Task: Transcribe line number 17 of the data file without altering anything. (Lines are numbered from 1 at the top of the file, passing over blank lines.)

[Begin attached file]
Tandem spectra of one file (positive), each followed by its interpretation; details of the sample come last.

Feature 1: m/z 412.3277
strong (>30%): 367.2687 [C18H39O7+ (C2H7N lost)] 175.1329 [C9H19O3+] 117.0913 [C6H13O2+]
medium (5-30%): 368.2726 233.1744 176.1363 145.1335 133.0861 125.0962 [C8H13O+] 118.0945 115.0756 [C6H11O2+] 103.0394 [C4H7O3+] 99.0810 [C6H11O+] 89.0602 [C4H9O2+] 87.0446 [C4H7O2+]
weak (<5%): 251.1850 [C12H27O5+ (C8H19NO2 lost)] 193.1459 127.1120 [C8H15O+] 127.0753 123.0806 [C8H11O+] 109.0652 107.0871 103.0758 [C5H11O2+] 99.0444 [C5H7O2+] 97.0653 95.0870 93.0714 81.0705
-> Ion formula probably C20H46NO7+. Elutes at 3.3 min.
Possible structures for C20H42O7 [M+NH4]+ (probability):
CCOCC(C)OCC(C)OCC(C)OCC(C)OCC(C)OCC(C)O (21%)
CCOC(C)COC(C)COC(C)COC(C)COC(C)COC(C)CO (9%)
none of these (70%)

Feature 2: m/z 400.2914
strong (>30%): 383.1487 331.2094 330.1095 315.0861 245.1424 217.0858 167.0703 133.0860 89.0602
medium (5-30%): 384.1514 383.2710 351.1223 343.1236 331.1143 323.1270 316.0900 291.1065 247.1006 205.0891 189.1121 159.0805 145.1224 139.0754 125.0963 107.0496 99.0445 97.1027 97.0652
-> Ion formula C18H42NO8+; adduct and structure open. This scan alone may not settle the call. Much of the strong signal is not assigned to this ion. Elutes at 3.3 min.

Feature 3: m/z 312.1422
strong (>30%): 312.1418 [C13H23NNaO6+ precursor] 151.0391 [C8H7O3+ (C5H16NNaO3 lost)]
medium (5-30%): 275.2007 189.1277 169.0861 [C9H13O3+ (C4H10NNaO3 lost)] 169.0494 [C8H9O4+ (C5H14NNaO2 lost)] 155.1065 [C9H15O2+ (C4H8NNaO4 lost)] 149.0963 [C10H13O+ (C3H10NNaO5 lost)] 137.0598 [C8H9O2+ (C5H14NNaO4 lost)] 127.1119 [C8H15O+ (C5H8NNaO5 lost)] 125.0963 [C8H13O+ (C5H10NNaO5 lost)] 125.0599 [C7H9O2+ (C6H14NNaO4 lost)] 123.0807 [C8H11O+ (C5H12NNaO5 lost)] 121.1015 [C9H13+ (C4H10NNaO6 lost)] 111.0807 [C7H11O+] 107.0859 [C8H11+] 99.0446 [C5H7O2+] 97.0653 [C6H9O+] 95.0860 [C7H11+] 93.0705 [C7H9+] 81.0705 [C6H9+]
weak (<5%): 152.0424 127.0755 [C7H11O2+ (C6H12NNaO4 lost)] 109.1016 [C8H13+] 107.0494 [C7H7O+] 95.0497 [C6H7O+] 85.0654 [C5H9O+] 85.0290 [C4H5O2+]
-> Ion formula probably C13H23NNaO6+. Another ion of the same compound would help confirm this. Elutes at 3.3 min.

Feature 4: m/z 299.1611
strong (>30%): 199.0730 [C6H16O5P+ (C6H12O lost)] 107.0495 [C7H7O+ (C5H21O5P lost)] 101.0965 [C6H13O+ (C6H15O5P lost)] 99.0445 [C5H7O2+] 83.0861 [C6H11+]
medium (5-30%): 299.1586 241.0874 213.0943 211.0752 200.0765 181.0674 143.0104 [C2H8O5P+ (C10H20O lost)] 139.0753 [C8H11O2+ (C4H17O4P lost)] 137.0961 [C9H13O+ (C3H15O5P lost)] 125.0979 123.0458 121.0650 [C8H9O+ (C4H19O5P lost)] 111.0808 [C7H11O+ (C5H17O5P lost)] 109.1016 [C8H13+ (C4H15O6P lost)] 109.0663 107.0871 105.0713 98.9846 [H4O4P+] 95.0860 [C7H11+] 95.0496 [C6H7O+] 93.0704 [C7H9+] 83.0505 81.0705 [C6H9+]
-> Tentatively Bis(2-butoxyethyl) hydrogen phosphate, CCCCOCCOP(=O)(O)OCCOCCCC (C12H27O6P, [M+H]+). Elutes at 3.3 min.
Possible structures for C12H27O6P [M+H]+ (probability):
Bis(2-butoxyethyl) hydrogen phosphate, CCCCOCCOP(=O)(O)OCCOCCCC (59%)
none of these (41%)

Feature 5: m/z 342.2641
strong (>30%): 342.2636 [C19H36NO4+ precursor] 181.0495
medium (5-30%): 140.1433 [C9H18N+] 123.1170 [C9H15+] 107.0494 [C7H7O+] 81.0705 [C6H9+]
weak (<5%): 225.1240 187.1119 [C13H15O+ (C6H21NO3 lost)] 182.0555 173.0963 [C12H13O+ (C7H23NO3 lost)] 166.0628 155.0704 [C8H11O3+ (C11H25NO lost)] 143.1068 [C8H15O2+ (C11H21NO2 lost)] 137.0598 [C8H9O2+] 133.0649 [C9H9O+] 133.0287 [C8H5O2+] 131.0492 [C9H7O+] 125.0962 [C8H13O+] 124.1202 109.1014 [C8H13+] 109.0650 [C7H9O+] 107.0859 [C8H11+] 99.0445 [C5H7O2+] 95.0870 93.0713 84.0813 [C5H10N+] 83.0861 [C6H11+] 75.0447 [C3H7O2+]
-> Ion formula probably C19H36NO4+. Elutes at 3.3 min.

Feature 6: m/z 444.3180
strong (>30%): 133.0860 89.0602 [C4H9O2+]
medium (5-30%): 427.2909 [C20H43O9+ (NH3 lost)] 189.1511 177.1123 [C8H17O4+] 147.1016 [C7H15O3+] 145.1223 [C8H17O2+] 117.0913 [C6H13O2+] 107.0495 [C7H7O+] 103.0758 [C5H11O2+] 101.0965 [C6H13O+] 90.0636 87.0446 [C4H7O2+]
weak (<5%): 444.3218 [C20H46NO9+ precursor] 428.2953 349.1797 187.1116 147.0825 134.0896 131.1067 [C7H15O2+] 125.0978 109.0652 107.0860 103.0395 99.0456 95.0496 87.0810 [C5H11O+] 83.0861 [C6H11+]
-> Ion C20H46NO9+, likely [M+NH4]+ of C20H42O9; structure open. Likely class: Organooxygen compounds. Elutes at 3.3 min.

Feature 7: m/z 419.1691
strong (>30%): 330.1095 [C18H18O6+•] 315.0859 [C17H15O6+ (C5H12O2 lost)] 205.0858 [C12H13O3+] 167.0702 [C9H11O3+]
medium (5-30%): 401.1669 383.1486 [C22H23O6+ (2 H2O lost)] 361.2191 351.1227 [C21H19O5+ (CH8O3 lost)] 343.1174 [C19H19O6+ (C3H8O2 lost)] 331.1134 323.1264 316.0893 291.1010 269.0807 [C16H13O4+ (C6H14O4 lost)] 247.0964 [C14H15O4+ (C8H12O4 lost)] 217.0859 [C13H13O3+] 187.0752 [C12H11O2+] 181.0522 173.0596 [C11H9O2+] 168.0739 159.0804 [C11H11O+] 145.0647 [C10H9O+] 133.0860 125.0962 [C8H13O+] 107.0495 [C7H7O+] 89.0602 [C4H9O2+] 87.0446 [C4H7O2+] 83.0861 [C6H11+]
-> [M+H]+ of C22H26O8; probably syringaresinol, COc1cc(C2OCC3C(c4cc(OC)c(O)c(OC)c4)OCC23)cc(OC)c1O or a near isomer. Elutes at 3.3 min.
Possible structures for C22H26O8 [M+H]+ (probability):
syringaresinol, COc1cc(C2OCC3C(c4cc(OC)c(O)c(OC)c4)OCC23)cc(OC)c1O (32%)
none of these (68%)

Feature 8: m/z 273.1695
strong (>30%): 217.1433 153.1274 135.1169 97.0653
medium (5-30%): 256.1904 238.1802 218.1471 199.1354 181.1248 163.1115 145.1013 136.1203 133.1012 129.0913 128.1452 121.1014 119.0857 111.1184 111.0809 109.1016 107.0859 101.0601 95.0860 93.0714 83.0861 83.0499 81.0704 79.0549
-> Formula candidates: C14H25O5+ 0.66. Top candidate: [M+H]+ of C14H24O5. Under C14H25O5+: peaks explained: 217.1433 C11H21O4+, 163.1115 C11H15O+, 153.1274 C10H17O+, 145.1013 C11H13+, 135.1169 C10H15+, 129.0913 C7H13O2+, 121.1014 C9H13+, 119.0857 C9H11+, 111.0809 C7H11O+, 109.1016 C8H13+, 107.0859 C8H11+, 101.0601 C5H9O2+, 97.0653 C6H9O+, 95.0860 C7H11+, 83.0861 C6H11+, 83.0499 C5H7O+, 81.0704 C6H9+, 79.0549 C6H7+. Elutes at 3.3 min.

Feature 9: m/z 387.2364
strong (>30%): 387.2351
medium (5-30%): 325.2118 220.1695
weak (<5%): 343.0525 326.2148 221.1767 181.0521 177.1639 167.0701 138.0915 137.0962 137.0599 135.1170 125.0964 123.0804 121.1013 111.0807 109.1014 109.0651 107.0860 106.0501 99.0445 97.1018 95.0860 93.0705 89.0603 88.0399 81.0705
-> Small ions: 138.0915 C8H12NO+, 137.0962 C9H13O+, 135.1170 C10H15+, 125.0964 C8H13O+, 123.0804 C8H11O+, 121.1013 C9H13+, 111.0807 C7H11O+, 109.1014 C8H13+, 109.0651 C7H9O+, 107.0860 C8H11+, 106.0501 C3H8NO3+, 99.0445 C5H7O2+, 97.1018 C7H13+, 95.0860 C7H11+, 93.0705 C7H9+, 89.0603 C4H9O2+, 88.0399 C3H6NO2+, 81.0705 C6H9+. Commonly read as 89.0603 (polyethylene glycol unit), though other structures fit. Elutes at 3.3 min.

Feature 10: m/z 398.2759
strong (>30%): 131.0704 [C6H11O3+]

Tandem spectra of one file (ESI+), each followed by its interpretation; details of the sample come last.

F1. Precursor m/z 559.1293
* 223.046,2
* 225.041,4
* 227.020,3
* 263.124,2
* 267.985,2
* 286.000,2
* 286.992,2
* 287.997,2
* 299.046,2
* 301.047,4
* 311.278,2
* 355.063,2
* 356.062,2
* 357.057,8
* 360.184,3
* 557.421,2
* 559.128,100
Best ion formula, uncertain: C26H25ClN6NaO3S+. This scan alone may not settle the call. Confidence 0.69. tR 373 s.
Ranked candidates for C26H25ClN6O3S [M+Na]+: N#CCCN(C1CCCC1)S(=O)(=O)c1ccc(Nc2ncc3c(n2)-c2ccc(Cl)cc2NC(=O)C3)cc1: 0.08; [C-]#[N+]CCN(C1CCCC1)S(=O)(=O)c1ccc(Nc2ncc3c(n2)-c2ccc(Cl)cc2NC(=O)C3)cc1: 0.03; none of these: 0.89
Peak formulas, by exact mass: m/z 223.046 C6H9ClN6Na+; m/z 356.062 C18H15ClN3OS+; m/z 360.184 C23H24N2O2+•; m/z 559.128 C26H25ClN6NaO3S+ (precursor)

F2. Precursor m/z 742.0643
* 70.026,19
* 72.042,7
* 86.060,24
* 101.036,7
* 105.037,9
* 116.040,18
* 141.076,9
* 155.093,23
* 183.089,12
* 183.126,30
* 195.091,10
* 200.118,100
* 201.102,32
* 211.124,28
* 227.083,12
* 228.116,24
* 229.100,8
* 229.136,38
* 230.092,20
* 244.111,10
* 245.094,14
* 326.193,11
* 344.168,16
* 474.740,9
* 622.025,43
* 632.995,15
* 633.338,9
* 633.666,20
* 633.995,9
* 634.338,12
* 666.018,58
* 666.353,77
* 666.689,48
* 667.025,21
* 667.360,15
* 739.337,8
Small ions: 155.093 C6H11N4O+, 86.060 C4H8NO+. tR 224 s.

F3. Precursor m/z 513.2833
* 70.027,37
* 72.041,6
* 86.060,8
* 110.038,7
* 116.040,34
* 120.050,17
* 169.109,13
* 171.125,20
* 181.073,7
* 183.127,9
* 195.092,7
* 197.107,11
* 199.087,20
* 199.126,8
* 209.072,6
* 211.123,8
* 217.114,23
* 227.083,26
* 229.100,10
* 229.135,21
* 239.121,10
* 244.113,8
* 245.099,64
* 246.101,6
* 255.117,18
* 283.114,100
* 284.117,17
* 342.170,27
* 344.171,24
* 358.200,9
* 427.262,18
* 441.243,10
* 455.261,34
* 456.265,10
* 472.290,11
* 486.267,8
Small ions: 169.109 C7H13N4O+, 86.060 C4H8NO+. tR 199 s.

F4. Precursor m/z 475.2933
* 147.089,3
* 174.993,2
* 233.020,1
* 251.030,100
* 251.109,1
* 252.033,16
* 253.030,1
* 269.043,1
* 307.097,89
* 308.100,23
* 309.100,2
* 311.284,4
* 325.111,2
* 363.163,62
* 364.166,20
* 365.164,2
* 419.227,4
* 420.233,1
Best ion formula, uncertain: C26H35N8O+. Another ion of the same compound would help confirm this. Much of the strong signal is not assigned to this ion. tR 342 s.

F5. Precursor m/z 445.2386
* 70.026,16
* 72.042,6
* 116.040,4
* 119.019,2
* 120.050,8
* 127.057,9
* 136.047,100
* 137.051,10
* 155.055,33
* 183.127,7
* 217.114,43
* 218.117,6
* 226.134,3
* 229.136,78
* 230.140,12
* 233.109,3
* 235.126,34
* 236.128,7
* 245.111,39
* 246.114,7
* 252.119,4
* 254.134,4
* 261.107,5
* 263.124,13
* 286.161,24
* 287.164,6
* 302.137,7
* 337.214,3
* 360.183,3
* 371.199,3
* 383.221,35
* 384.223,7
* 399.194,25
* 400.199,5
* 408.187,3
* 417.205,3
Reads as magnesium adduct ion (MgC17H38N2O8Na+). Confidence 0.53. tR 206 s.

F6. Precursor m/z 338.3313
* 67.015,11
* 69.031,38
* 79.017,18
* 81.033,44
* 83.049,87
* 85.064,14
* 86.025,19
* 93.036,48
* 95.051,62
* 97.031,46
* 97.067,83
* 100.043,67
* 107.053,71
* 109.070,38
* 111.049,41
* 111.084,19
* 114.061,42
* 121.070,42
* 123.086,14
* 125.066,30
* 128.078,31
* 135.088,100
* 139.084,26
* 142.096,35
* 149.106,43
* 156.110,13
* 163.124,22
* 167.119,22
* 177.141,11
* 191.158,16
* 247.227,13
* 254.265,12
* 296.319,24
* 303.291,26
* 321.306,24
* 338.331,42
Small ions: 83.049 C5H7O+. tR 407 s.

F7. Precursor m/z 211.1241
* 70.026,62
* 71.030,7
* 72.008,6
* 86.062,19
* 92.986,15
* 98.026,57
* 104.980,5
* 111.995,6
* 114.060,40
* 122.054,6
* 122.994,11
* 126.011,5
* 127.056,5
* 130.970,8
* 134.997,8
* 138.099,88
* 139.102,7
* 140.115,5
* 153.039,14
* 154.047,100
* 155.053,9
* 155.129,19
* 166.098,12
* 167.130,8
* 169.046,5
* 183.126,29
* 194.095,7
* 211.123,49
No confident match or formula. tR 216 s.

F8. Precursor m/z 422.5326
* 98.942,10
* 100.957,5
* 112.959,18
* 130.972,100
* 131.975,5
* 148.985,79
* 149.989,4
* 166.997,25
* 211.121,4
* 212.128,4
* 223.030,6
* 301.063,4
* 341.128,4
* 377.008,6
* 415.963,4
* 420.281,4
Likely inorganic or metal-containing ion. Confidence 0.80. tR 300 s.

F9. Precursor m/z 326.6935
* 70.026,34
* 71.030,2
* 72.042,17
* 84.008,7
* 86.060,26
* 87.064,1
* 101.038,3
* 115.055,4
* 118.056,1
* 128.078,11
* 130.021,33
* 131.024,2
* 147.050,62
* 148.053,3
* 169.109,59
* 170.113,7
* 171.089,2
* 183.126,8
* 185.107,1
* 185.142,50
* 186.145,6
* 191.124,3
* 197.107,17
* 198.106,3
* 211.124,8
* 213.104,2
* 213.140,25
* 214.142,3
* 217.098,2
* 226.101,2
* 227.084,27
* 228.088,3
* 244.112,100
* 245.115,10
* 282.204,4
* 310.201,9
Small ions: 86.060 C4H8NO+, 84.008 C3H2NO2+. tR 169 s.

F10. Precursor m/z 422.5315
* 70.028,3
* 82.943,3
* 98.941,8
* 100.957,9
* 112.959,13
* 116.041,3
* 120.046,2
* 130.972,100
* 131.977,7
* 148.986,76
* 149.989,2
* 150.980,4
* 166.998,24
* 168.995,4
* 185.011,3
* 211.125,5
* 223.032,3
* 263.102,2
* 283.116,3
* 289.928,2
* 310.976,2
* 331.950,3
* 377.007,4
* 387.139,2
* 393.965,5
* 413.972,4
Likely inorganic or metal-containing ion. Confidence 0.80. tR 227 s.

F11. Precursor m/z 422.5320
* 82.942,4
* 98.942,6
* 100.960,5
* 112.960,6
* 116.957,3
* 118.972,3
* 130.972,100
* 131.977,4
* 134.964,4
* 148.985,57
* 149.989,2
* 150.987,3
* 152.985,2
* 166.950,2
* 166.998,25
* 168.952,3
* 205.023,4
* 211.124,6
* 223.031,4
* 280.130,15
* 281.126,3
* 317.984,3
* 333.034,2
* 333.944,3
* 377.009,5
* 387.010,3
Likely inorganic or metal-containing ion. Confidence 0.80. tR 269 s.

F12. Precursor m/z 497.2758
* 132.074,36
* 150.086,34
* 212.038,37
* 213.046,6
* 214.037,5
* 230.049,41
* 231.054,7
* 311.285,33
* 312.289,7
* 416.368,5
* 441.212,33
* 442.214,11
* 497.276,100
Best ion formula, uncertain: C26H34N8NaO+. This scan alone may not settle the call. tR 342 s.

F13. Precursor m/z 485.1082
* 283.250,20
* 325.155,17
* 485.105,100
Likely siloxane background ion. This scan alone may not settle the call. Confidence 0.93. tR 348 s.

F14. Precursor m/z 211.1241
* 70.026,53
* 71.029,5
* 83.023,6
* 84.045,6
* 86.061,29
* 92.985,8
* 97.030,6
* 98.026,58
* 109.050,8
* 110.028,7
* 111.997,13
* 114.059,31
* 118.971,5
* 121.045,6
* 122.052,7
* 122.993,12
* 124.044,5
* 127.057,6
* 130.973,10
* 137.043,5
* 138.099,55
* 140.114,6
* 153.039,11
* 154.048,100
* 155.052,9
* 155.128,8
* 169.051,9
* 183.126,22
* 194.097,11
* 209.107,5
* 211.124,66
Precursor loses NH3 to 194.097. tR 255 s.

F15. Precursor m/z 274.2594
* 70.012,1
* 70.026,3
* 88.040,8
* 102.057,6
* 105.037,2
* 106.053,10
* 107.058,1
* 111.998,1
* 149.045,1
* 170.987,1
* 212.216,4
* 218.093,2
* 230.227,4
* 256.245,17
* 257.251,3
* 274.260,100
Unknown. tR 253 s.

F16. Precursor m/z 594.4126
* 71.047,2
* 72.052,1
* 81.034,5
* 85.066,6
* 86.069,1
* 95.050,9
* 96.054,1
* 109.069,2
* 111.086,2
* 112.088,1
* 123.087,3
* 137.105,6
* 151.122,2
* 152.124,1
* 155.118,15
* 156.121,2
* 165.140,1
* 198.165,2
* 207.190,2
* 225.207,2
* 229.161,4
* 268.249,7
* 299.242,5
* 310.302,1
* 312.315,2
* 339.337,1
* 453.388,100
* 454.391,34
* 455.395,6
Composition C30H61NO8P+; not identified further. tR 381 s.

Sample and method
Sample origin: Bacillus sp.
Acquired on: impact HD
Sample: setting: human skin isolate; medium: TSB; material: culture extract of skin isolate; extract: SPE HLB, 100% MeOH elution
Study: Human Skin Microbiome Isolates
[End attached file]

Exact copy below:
medium (5-30%): 275.2007 189.1277 169.0861 [C9H13O3+ (C4H10NNaO3 lost)] 169.0494 [C8H9O4+ (C5H14NNaO2 lost)] 155.1065 [C9H15O2+ (C4H8NNaO4 lost)] 149.0963 [C10H13O+ (C3H10NNaO5 lost)] 137.0598 [C8H9O2+ (C5H14NNaO4 lost)] 127.1119 [C8H15O+ (C5H8NNaO5 lost)] 125.0963 [C8H13O+ (C5H10NNaO5 lost)] 125.0599 [C7H9O2+ (C6H14NNaO4 lost)] 123.0807 [C8H11O+ (C5H12NNaO5 lost)] 121.1015 [C9H13+ (C4H10NNaO6 lost)] 111.0807 [C7H11O+] 107.0859 [C8H11+] 99.0446 [C5H7O2+] 97.0653 [C6H9O+] 95.0860 [C7H11+] 93.0705 [C7H9+] 81.0705 [C6H9+]